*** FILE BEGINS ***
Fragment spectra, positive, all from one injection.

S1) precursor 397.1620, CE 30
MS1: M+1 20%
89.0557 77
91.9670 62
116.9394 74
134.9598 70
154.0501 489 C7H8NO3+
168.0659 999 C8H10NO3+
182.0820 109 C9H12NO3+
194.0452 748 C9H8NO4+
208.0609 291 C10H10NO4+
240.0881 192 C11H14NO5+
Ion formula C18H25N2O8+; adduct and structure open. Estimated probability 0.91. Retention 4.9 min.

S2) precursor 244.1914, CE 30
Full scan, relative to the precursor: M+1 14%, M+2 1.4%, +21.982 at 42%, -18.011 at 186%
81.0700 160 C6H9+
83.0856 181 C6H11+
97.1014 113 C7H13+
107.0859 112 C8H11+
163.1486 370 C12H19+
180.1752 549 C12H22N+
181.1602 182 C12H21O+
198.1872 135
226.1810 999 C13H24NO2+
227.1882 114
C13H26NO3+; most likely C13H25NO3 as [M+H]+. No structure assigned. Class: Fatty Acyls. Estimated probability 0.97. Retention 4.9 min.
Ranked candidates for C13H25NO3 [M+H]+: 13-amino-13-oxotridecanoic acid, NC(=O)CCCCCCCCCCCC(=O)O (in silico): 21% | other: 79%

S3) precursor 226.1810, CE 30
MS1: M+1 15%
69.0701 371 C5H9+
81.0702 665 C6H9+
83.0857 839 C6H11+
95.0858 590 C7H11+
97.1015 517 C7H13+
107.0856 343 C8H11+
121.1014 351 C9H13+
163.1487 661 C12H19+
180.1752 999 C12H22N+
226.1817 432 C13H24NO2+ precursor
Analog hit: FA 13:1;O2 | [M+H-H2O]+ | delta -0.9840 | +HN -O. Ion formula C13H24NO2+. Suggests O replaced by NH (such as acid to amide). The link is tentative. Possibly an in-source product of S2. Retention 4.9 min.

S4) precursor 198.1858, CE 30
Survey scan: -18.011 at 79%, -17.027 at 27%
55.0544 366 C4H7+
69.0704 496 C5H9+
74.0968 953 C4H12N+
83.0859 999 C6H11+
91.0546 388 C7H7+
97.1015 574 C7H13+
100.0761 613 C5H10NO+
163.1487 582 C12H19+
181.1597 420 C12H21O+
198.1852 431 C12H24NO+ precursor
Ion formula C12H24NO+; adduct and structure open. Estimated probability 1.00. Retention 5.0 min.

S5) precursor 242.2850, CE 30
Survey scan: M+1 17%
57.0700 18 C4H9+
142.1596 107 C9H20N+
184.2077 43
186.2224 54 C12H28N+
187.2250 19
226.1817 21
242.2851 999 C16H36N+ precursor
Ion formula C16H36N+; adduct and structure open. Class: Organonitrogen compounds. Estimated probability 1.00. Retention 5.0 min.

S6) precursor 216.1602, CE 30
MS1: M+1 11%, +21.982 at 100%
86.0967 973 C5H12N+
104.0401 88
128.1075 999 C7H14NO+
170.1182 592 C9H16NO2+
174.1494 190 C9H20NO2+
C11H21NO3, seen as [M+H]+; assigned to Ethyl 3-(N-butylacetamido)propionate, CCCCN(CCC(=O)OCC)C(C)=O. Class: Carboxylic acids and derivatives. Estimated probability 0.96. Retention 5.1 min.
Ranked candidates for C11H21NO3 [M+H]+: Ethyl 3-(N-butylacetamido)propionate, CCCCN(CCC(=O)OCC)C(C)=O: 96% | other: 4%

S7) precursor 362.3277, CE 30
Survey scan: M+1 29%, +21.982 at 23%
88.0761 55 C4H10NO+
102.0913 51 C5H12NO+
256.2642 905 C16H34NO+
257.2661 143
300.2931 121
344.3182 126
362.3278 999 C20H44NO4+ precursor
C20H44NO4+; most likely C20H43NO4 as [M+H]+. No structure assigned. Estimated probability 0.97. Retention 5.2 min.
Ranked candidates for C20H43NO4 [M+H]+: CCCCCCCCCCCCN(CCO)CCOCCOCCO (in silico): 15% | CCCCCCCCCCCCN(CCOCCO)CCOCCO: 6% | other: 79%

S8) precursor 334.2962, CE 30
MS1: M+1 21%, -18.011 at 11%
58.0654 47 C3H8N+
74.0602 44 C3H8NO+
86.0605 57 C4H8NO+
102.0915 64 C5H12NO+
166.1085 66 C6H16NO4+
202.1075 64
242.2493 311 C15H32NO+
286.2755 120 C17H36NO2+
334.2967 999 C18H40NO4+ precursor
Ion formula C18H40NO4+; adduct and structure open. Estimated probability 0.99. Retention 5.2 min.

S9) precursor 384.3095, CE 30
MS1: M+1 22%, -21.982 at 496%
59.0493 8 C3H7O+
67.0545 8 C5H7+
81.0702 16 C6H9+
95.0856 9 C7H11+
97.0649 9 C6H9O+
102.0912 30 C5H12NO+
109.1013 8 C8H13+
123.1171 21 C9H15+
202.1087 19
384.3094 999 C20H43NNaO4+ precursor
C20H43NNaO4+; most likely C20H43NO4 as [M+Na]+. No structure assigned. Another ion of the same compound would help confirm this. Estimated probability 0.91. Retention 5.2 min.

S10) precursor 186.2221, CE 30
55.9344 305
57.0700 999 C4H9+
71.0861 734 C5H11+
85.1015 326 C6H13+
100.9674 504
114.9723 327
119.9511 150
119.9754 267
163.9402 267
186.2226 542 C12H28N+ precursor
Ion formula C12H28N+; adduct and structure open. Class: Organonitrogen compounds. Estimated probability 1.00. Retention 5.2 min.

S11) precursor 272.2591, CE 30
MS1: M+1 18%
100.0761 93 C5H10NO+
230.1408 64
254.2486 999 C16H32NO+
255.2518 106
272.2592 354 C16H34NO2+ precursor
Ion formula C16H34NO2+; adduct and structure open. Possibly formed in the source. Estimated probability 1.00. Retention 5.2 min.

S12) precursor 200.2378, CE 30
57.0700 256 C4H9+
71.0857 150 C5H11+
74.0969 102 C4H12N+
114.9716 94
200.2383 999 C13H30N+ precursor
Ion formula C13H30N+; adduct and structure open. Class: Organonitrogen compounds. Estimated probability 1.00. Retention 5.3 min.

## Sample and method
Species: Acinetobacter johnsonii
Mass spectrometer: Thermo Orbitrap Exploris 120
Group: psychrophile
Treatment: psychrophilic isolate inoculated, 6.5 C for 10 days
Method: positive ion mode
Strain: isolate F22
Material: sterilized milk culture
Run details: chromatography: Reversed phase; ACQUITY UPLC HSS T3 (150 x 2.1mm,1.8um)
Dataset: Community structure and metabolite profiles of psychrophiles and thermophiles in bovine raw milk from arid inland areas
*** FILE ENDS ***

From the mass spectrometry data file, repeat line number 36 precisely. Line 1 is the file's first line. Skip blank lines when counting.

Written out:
107.0856 343 C8H11+